The University of Chicago (U of C, UC, or simply UChicago) is a private, research university in Chicago, Illinois, USA. It was founded by the American Baptist Education Society with a donation from oil magnate and philanthropist John D. Rockefeller and incorporated in 1890. William Rainey Harper became the university's first president, in 1891, and the first classes were held in 1892. It has a reputation of devotion to academic scholarship and intellectualism and is affiliated with 49 Rhodes Scholars and 85 Nobel Prize laureates.
The University consists of the College of the University of Chicago, various graduate programs and interdisciplinary committees organized into four divisions, six professional schools, and a school of continuing education. The University enrolls approximately 5,000 students in the College and about 14,000 students overall.
In 2008, the University spent $423.7 million on scientific research. University of Chicago scholars have played a role in the development of the Chicago School of economics, the Chicago School of sociology, the law and economics movement in legal analysis, and the physics leading to the world's first man-made, self-sustaining nuclear reaction. The University is also home to the largest university press in the United States.
The University of Chicago was created and incorporated as a coeducational, secular institution in 1890 by the American Baptist Education Society and a donation from oil magnate and philanthropist John D. Rockefeller. It emerged from a Baptist university of the same name that had closed in 1886 due to financial difficulties. William Rainey Harper became the modern University's first president on July 1, 1891, and the first classes were held on October 1, 1892.
The business school was founded in 1898, and the law school was founded in 1902. Harper died in 1906, and was replaced by a series of three presidents whose tenures lasted until 1929. During this period, the Oriental Institute was founded.
In 1929, the University's fifth president, Robert Maynard Hutchins, took office; the University underwent many changes during his 24-year tenure. Hutchins eliminated varsity football from the University in an attempt to deemphasize athletics over academics, instituted the undergraduate college's liberal-arts curriculum known as the Common Core, and organized the University's graduate work into its current four divisions. In 1933, Hutchins proposed an unsuccessful plan to merge the University of Chicago and Northwestern University into a single university. During his term, the University of Chicago Hospitals (now called the University of Chicago Medical Center) finished construction and enrolled its first medical students, and the Committee on Social Thought was created.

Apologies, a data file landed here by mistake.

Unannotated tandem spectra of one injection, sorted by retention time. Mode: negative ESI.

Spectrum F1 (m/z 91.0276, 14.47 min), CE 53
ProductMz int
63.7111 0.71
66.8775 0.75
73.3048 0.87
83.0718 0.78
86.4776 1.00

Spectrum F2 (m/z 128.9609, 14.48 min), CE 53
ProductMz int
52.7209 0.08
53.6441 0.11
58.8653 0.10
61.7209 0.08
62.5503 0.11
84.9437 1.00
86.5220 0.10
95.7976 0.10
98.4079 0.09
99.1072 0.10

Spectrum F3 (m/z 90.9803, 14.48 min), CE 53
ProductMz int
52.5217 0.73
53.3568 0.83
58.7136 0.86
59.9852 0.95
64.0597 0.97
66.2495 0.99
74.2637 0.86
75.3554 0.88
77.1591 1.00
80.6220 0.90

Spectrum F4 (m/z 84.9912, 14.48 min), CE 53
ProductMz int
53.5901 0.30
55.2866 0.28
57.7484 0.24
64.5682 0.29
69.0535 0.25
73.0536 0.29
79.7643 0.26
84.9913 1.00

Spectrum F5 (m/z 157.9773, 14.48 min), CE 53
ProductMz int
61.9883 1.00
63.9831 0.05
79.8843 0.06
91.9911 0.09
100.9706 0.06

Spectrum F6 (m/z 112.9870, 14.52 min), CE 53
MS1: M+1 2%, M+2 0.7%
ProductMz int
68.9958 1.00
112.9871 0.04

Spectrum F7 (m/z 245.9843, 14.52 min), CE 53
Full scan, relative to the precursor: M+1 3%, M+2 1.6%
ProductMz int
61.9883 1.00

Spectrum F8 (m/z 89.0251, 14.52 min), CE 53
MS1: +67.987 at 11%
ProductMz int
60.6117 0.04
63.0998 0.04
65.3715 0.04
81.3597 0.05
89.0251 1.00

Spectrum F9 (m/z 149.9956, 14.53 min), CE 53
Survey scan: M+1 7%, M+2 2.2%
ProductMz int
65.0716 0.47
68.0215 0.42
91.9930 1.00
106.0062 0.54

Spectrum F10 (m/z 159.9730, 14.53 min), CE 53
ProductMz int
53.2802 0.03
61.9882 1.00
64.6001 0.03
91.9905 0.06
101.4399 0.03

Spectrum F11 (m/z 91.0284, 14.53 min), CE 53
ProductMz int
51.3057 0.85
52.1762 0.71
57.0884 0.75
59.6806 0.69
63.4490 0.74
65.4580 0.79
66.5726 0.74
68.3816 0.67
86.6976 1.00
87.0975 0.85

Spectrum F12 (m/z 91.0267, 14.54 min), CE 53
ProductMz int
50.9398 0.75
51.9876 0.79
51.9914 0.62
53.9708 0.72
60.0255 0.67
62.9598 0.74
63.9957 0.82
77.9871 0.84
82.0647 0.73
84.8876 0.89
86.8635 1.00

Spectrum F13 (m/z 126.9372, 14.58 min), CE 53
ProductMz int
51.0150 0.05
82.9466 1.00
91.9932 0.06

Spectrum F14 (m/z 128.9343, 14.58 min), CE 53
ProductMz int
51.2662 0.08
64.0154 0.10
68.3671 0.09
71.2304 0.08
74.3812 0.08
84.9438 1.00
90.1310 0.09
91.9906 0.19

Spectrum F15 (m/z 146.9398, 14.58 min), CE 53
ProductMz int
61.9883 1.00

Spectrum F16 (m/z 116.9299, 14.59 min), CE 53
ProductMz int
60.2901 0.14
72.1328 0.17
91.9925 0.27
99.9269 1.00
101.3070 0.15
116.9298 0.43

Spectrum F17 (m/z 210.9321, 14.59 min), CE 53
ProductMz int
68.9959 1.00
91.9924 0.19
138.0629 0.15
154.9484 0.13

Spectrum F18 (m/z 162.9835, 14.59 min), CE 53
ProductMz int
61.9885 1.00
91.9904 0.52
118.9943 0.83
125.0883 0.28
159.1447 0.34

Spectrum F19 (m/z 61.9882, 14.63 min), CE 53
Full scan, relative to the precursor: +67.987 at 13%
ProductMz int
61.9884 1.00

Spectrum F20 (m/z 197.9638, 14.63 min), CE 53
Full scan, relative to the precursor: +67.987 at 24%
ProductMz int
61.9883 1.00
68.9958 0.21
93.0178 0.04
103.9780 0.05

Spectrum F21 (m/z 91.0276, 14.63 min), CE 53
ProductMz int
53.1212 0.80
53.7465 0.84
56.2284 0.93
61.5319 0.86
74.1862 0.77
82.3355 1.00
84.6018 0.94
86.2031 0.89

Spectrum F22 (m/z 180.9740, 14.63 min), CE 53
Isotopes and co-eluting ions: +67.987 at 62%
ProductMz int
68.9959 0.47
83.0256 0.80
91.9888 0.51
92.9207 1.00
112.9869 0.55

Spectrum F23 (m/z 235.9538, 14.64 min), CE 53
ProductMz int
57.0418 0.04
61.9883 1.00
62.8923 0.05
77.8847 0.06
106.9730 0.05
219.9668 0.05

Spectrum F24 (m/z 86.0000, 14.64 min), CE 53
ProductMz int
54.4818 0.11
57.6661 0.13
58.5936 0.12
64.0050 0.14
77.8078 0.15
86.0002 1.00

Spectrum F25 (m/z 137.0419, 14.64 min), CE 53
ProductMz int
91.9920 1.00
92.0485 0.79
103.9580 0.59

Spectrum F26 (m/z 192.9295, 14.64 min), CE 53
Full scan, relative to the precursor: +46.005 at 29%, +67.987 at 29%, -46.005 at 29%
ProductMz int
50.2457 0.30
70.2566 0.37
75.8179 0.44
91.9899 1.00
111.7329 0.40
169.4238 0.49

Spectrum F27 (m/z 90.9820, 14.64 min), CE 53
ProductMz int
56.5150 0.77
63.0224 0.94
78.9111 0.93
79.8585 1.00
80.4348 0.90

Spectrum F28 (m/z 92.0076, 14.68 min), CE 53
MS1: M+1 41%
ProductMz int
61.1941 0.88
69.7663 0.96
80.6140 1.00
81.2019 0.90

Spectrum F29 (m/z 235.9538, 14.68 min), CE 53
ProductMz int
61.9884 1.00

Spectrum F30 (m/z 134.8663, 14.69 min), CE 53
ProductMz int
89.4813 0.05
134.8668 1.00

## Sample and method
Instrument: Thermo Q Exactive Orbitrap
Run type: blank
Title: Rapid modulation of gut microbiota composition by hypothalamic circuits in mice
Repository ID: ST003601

Money that had been raised during the 1920s and financial backing from the Rockefeller Foundation helped the school to survive through the Great Depression. During World War II, the University made important contributions to the Manhattan Project. The University was the site of the first isolation of plutonium and of the creation of the first artificial, self-sustained nuclear reaction by Enrico Fermi in 1942.
In the early 1950s, student applications declined as a result of increasing crime and poverty in the Hyde Park neighborhood. In response, the University became a major sponsor of a controversial urban renewal project for Hyde Park, which profoundly affected both the neighborhood's architecture and street plan. For details of this urban renewal effort, see Hyde Park.
The University experienced its share of student unrest during the 1960s, beginning in 1962, when students occupied President George Beadle's office in a protest over the University's off-campus rental policies. In 1969, more than 400 students, angry about the dismissal of a popular professor, Marlene Dixon, occupied the Administration Building for two weeks. After the sit-in ended, when Dixon turned down a one-year reappointment, 42 students were expelled and 81 were suspended, the most severe response to student occupations of any American university during the student movement.